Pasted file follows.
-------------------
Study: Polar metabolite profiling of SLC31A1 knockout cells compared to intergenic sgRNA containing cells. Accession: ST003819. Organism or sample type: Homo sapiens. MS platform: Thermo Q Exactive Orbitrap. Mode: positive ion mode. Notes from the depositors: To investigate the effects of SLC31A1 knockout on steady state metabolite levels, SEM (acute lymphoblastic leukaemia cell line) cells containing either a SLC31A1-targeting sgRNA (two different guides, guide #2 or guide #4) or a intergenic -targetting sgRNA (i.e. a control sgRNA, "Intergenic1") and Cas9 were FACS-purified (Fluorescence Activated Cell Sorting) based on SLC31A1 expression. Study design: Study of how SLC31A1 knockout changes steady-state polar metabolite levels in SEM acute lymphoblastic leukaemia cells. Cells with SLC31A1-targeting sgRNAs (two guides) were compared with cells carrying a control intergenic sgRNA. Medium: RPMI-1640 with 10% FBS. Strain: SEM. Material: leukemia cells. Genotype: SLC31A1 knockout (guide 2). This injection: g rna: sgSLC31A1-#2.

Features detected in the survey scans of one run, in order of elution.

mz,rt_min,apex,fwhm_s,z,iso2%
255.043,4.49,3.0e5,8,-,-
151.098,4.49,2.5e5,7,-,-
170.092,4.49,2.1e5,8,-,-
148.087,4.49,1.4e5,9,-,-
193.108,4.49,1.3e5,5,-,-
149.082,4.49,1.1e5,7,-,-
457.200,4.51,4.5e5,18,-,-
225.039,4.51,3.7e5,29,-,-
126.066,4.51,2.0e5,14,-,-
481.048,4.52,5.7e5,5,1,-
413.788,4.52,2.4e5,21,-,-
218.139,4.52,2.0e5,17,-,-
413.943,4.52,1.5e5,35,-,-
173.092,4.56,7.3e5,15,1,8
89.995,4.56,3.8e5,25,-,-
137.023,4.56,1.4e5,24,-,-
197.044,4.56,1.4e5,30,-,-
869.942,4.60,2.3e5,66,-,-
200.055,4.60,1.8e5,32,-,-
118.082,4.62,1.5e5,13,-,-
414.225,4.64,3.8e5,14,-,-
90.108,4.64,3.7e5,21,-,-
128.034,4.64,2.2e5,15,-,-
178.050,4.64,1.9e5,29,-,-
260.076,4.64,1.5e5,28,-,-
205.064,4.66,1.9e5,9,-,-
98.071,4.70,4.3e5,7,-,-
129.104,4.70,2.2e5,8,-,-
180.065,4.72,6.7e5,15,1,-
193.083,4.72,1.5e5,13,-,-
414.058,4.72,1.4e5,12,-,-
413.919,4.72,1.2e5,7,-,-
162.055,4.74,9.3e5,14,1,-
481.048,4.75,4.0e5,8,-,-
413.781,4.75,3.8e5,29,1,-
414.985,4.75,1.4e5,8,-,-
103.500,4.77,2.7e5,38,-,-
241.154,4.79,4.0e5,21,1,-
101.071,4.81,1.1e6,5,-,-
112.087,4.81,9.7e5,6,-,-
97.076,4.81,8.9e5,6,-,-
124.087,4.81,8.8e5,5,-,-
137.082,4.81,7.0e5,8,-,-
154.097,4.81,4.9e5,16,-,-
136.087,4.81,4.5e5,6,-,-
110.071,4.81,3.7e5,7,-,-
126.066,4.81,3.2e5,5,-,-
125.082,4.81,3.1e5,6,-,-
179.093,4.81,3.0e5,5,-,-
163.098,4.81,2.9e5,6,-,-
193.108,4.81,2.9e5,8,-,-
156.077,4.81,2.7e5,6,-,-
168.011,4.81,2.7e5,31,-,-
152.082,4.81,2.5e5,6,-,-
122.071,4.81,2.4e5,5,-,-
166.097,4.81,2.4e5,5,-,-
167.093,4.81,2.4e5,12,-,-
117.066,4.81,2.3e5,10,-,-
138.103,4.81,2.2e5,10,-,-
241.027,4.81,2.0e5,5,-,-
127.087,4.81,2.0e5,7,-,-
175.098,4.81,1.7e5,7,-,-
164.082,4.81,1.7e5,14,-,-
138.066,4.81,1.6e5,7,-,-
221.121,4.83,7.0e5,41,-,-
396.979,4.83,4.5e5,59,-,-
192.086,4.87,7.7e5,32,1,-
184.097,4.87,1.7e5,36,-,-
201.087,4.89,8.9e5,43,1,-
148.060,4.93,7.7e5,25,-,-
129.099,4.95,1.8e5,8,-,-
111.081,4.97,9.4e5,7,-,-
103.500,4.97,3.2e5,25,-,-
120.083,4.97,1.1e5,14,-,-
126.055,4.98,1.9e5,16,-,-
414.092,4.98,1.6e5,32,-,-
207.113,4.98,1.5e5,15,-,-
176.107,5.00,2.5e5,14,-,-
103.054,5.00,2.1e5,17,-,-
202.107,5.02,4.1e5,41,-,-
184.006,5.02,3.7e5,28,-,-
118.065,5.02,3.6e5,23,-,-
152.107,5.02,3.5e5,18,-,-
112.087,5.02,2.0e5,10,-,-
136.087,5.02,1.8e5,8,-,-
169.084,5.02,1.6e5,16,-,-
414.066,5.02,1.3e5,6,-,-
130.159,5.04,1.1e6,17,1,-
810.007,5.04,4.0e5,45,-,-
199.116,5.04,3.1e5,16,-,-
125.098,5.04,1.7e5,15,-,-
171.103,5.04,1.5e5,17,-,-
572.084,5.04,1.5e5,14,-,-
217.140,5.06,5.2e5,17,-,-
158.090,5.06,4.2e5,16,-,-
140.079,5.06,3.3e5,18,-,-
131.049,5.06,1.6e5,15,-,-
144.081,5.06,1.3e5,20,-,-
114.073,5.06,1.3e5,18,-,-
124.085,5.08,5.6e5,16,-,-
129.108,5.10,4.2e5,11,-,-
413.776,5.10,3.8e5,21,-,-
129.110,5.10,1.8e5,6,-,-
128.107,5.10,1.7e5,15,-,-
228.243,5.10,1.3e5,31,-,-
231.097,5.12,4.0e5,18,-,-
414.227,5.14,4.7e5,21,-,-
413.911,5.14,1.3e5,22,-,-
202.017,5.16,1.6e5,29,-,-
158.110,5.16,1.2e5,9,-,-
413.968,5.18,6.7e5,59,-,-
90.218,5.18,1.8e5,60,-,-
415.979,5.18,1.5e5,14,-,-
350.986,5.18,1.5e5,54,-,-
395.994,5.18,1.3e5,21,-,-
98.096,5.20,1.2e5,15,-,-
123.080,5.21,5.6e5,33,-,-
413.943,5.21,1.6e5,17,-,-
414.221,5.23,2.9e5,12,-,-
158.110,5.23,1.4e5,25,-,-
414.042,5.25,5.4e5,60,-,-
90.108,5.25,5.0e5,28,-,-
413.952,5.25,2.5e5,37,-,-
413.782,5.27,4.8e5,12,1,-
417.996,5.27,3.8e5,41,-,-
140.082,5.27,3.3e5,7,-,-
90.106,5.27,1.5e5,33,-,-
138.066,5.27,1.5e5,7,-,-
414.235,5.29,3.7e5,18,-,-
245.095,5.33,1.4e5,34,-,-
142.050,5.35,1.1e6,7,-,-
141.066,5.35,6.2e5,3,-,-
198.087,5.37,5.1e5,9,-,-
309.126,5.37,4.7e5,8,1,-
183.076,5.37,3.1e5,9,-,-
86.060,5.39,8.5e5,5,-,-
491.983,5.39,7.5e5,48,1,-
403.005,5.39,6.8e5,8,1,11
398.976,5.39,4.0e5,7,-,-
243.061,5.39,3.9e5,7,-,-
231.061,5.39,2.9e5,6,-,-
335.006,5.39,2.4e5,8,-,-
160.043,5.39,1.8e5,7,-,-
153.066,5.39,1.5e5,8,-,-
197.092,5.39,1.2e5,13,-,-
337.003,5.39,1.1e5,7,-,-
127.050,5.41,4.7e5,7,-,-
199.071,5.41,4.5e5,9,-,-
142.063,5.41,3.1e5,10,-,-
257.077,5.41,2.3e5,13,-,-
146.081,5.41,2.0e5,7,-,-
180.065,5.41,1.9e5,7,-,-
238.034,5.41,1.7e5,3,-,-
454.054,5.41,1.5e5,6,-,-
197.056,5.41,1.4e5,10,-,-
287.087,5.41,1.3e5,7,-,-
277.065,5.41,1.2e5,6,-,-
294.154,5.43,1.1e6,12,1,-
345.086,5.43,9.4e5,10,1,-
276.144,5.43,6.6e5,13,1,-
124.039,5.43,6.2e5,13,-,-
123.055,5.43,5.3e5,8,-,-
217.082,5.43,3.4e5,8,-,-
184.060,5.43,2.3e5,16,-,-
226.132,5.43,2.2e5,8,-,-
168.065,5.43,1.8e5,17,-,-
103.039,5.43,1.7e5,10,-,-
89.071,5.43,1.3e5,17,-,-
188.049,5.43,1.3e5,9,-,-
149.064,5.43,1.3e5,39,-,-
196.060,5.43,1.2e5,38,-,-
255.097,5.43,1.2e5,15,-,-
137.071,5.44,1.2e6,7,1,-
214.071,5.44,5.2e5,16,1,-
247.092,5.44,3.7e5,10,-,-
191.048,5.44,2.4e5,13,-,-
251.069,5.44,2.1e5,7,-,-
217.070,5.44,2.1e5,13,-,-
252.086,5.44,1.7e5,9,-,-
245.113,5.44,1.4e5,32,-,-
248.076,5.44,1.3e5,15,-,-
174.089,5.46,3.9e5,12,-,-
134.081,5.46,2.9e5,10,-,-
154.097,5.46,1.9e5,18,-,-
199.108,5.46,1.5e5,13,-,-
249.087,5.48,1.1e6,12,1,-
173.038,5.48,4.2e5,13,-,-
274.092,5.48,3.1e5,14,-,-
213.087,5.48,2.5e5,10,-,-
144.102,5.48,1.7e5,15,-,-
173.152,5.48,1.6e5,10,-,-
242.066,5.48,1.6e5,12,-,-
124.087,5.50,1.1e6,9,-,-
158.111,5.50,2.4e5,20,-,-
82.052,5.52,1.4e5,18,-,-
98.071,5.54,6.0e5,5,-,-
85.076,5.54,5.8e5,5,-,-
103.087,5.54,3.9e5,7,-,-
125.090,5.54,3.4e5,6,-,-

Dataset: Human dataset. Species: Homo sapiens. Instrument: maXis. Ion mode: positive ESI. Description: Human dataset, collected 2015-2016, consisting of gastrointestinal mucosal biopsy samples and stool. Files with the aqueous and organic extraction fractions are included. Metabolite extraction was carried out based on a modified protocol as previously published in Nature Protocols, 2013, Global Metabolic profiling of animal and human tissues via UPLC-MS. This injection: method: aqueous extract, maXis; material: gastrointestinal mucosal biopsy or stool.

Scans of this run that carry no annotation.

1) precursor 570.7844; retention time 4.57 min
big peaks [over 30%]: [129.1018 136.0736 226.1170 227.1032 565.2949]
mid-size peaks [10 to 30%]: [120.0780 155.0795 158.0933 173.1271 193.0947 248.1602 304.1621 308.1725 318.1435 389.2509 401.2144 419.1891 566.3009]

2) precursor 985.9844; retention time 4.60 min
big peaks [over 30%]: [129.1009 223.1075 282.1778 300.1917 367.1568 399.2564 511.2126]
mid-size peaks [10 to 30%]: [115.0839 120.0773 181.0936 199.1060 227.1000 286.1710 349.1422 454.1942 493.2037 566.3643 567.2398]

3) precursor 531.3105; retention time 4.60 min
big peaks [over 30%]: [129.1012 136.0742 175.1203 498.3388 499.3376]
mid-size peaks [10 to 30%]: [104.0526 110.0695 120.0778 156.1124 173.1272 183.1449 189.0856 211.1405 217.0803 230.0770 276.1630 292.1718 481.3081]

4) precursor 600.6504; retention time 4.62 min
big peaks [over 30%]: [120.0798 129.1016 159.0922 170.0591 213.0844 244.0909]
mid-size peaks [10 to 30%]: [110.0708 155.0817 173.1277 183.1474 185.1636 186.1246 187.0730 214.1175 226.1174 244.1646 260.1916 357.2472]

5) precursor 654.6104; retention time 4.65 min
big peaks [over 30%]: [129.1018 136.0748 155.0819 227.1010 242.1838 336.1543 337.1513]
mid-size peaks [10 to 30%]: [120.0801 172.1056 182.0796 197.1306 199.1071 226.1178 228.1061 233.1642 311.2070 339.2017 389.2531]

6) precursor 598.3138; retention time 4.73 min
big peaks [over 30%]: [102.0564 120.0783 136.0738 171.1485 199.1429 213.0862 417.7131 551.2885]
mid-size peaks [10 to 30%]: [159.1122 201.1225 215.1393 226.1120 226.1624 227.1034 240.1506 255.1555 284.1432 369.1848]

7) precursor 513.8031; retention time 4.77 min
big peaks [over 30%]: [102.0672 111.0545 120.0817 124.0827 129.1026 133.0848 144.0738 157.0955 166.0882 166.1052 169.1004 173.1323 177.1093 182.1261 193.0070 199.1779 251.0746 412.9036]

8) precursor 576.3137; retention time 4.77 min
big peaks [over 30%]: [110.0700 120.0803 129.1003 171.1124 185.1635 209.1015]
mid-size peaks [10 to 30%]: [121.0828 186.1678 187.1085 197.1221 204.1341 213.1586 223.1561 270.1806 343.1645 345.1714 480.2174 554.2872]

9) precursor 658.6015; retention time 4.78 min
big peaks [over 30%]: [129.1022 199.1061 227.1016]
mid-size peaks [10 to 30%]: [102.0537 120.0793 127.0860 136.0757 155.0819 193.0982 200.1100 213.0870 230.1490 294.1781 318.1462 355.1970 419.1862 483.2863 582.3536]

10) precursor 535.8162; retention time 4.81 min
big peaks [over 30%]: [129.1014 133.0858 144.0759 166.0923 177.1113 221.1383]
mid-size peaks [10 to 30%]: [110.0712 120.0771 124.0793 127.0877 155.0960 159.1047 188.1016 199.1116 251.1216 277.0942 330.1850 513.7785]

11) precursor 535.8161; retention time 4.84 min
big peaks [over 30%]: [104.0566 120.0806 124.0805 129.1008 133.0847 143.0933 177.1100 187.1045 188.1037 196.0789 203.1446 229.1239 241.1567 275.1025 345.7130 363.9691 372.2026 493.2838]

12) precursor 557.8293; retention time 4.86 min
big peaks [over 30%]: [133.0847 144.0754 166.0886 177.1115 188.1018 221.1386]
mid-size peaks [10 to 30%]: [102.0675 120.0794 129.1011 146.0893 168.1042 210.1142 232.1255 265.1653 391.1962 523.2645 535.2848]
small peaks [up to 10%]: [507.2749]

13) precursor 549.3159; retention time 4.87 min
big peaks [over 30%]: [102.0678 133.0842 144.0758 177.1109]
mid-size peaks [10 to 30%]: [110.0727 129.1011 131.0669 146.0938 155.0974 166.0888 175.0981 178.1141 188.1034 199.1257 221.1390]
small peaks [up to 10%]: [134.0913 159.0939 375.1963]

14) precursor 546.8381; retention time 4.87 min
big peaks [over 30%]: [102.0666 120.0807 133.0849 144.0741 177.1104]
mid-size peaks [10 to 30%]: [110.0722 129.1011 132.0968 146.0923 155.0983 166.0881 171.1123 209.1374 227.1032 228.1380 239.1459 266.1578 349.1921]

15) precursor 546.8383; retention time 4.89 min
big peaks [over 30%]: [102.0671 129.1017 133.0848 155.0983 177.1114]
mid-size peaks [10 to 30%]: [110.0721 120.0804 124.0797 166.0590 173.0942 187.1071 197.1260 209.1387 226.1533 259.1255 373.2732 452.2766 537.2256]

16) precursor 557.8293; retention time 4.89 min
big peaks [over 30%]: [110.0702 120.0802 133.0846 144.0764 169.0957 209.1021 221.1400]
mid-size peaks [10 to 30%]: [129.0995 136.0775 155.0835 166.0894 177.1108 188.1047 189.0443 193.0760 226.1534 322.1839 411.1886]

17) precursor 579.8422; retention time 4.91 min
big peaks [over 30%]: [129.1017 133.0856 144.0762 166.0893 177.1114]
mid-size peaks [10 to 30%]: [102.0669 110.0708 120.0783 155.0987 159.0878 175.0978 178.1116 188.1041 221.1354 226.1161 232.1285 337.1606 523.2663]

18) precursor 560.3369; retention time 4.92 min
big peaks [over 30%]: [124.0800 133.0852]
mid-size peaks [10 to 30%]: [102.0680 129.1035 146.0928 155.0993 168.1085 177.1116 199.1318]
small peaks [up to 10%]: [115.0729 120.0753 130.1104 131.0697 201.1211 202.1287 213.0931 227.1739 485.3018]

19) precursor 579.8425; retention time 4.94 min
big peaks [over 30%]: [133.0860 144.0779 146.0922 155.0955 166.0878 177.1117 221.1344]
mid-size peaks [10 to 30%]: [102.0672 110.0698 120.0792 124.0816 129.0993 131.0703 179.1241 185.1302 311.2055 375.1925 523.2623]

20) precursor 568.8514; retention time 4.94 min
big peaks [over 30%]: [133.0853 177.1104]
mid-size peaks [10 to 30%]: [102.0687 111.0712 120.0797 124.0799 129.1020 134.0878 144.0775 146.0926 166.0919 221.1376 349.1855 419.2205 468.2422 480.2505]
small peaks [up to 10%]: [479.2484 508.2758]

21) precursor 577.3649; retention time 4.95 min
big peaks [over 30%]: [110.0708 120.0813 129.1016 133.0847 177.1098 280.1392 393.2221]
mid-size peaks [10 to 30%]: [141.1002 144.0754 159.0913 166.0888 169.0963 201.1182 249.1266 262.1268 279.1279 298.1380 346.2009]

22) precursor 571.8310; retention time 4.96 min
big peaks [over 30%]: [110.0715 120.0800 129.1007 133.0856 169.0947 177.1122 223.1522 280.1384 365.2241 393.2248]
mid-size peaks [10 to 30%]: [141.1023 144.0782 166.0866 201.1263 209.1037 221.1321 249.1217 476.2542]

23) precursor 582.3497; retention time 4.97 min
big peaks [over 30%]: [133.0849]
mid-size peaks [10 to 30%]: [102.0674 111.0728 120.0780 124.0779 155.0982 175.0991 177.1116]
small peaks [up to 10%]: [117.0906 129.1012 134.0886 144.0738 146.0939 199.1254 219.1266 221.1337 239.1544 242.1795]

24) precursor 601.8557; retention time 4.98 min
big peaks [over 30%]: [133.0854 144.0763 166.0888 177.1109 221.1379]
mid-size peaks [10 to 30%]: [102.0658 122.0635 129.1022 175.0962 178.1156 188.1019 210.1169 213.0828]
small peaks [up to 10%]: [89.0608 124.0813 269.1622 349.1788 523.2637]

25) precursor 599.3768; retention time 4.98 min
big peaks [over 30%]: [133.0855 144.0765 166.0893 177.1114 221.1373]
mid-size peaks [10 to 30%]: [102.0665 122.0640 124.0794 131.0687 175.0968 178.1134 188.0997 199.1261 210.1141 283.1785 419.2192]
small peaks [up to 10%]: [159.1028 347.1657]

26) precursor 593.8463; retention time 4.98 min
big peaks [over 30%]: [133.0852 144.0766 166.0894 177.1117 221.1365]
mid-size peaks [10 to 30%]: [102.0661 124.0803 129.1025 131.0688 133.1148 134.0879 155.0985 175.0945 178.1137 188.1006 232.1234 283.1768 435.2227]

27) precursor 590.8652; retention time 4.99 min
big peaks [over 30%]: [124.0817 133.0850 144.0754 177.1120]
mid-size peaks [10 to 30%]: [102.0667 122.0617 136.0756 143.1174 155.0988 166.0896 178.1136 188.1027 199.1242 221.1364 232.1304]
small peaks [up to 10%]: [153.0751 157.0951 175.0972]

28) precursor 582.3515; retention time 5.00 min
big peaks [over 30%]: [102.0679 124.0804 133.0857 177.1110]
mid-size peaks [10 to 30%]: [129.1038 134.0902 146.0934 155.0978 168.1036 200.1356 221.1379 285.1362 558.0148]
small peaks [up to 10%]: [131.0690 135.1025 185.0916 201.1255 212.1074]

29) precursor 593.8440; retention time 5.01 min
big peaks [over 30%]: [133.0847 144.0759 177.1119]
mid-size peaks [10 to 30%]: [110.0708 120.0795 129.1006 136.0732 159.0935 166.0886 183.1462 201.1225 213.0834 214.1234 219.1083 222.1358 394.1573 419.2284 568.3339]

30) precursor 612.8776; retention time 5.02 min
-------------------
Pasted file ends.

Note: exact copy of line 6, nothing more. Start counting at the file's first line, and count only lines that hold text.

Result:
170.092,4.49,2.1e5,8,-,-